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The strangest black holes in the universe

Black holes are gigantic cosmic monsters, exotic objects whose gravity is so strong that not even light can escape their clutches.

Black holes come in a wide variety of forms, from small stellar-mass bodies to the supermassive beasts that reside at the hearts of galaxies. Here are 10 of the most extreme black holes, from the smallest to the largest and from cannibals to rogues.

The biggest black holes

Pete Marenfeld

Nearly all galaxies are thought to harbor at their cores supermassive black holes millions to billions of times the mass of Earth's sun. In 2011, scientists discovered the largest black holes known in two nearby galaxies.

One of these galaxies, known as NGC 3842 — the brightest galaxy in the Leo cluster nearly 320 million light years away — has a central black hole containing 9.7 billion solar masses. The other, NGC 4889, the brightest galaxy in the Coma cluster more than 335 million light years away, has a black hole of comparable or larger mass.

The gravitational range, or "event horizon," of these black holes is about five times the distance from the sun to Pluto. For comparison, these black holes are 2,500 times as massive as the black hole at the center of the Milky Way galaxy, whose event horizon is one-fifth the orbit of Mercury.

The smallest black hole

NASA/Goddard Space Flight Center/CI Lab

The smallest black hole discovered to date may be less than three times the mass of our sun. This would put this little monster, officially called IGR J17091-3624, near the theoretical minimum limit needed for a black hole to be stable. As tiny as this black hole may be, it looks fierce, capable of 20 million mph winds (32 million kph) — the fastest yet observed from a stellar-mass black hole by nearly 10 times.

Cannibalistic black holes

X-ray: NASA/CXC/SAO/G.Fabbiano et al; Optical: NASA/STScI

Black holes devour anything unlucky enough to drift too close, including other black holes. Scientists recently detected the monstrous black hole at the heart of one galaxy getting consumed by a still larger black hole in another.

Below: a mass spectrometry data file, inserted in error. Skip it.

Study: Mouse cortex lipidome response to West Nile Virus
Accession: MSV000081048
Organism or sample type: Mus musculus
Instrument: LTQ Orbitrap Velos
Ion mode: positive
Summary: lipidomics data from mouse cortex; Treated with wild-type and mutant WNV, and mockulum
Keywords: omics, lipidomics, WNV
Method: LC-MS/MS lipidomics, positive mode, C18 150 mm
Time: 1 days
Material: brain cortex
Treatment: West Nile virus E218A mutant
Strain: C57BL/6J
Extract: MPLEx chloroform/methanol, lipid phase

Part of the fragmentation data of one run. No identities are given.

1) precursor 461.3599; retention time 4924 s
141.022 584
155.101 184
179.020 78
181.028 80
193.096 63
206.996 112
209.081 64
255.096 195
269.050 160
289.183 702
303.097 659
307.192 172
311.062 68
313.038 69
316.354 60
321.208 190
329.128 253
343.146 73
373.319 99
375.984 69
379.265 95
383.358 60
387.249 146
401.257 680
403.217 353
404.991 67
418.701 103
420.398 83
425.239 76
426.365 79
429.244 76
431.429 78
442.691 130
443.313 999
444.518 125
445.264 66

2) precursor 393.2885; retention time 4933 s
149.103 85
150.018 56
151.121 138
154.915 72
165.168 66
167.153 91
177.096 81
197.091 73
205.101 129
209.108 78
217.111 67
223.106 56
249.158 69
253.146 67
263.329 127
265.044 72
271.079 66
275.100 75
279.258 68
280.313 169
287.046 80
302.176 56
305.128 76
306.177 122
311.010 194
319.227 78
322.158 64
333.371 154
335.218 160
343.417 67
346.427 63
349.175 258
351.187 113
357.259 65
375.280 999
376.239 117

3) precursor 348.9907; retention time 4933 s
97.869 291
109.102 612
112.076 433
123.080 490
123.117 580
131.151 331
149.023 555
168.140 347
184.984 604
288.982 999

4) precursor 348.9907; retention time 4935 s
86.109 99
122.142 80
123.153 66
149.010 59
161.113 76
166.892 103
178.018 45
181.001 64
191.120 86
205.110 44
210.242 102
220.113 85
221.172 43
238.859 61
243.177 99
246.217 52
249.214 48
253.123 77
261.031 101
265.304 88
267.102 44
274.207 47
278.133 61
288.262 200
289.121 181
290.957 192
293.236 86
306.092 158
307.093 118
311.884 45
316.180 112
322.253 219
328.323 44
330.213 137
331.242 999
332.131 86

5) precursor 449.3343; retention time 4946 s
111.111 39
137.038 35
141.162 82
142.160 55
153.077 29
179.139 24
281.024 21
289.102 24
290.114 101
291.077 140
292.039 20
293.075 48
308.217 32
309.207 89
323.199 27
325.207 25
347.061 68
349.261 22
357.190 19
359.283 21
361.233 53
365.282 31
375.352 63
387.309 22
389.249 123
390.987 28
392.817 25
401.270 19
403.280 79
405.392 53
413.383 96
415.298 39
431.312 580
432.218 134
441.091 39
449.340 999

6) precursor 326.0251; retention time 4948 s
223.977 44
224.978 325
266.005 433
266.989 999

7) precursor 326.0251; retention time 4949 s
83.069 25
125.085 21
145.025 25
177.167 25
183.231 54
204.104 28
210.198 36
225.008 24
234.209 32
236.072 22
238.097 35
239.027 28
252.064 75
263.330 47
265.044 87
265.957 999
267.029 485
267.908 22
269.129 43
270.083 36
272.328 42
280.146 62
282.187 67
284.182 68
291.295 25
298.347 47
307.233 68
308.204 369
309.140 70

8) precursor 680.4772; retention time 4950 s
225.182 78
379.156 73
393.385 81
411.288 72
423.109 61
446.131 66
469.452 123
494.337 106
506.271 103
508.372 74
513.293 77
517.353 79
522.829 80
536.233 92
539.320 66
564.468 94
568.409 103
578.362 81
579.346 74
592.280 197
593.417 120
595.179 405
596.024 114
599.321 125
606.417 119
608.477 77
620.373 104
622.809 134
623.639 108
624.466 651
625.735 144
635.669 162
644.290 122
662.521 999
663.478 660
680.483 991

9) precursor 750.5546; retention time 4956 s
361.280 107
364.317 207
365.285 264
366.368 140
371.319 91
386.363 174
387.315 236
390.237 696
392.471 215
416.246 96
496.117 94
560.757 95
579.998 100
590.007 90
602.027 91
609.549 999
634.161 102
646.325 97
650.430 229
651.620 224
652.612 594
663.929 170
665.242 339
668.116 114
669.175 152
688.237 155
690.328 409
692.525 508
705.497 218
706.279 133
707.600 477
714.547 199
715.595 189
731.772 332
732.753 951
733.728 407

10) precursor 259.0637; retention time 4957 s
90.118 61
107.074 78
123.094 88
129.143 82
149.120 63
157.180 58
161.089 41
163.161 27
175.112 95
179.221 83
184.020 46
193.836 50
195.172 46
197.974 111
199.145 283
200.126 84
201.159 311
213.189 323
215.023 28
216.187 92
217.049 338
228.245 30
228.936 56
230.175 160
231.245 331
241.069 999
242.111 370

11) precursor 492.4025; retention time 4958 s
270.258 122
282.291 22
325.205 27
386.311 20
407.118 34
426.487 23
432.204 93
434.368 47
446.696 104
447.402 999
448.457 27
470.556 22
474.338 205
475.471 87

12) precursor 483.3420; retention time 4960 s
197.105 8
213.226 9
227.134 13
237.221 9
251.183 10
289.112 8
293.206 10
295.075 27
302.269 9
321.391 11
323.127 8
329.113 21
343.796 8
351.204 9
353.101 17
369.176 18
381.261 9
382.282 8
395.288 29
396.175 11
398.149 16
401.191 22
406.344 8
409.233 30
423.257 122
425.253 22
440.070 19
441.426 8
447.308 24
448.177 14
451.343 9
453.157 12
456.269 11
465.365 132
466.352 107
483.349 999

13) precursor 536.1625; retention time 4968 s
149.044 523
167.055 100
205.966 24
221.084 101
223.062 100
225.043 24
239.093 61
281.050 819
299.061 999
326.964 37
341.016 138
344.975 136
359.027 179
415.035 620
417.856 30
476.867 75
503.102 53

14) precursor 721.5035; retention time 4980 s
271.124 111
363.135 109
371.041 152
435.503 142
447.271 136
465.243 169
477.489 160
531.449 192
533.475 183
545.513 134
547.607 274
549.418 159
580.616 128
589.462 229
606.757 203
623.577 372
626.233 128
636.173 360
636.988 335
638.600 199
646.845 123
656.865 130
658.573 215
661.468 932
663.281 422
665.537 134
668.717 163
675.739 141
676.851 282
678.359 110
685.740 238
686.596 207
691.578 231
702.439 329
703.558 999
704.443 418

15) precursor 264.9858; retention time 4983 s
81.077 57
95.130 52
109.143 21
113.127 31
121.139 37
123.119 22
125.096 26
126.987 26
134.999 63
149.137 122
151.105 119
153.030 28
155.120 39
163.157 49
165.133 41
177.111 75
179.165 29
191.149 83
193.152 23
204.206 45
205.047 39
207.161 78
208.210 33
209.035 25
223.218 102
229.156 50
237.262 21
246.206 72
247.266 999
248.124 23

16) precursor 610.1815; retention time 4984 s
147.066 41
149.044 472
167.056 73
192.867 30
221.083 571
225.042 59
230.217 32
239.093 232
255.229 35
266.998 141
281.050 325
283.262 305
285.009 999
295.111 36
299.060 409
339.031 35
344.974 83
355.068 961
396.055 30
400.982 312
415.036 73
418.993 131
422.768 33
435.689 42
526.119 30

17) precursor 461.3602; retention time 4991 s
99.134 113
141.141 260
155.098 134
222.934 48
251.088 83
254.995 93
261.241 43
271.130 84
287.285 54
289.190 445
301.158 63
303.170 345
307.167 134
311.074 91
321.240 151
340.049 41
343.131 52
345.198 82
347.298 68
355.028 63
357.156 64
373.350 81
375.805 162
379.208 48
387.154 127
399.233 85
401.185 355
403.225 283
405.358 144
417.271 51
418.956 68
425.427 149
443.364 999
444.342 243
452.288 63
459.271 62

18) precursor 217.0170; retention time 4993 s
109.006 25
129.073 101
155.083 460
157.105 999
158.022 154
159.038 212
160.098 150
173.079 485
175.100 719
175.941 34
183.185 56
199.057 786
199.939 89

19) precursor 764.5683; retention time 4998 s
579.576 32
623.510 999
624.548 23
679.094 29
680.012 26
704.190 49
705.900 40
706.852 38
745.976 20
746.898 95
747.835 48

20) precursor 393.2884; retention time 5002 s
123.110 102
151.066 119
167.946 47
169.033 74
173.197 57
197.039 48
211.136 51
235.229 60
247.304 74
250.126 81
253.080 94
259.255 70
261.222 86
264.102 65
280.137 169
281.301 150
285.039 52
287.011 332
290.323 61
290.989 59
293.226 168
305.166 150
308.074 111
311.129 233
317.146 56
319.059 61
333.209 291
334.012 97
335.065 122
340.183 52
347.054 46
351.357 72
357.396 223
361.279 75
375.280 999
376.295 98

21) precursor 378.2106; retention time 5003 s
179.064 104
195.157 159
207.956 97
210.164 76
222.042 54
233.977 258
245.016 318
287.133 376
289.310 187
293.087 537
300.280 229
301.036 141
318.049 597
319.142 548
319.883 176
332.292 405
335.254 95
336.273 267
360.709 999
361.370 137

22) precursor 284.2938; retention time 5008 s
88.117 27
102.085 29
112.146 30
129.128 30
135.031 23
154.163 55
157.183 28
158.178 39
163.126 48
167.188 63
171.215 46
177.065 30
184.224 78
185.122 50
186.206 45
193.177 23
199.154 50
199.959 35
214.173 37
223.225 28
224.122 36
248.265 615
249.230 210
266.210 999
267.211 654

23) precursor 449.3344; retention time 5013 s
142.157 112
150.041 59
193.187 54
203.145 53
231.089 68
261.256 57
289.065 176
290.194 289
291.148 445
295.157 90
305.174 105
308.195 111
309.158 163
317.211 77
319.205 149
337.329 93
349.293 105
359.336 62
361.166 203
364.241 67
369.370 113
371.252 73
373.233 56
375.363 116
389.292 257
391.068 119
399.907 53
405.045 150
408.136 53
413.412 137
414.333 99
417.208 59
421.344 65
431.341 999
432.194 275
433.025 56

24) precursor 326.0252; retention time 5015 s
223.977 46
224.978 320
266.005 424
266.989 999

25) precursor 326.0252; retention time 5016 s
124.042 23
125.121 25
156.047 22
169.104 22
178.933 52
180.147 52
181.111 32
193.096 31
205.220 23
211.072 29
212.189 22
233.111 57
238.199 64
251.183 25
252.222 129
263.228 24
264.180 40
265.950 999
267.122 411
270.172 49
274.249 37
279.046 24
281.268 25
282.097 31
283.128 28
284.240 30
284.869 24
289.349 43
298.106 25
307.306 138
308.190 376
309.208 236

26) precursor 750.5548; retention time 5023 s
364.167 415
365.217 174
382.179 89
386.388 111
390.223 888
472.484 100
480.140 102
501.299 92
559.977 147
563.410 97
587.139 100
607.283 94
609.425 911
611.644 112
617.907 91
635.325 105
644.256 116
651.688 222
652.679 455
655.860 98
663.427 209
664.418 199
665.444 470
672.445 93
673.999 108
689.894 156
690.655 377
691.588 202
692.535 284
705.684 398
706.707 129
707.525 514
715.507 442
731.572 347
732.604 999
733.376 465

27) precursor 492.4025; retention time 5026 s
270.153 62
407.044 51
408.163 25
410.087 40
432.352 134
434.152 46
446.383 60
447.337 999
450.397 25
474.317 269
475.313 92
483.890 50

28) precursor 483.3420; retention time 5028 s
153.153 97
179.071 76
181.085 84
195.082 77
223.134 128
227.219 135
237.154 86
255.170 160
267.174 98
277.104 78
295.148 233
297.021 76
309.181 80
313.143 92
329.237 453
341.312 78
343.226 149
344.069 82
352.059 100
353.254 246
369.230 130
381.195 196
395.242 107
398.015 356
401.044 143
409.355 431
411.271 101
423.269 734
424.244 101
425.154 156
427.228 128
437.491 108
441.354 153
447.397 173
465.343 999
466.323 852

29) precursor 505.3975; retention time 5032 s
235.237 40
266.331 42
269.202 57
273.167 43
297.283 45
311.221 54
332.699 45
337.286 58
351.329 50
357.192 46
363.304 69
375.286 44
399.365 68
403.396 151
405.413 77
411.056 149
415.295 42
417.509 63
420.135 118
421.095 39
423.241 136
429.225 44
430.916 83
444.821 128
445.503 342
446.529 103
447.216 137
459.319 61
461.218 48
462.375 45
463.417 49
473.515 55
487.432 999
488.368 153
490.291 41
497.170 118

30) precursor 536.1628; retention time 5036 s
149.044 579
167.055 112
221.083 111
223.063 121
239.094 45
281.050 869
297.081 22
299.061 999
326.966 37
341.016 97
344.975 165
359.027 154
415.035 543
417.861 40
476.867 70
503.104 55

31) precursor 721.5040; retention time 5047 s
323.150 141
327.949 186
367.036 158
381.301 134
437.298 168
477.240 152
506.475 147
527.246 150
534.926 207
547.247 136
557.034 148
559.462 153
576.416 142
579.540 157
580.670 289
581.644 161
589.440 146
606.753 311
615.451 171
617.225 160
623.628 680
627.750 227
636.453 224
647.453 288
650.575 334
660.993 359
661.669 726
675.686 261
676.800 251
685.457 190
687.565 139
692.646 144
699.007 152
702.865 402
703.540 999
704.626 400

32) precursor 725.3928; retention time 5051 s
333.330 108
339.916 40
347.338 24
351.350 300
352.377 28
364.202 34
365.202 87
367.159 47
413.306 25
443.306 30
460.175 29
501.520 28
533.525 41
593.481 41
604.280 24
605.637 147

The discovery is the first of its kind. Astronomers had witnessed the final stages of the merging of galaxies of equal mass — so-called major mergers — but minor mergers between galaxies and smaller companions had long eluded researchers.

Using NASA's Chandra X-ray Observatory, investigators detected two black holes at the center of a galaxy dubbed NGC3393, with one black hole about 30 million times the mass of the sun and the other at least 1 million times the mass of the sun, separated from each other by only about 490 light-years.

Bullet-shooting black hole

Greg Sivakoff/University of Alberta

Black holes are known for sucking in matter, but researchers find they can shoot it out as well. Observations of a black hole called H1743-322, which harbors five to 10 times the mass of the sun and is located about 28,000 light-years from Earth, revealed it apparently pulled matter off a companion star, then spat some of it back out as gigantic "bullets" of gas moving at nearly a quarter the speed of light.

The oldest known black hole

ESO/M. Kornmesser

The oldest black hole found yet, officially known as ULAS J1342+0928, was born about 690 million years after the Big Bang that created our universe. (Scientists think the Big Bang occurred about 13.7 billion years ago.)

The ancient age of this black hole actually poses some problems for astronomers. This brilliant enigma appears to be 1 billion times the mass of the sun. How black holes became so massive so soon after the Big Bang is difficult to explain.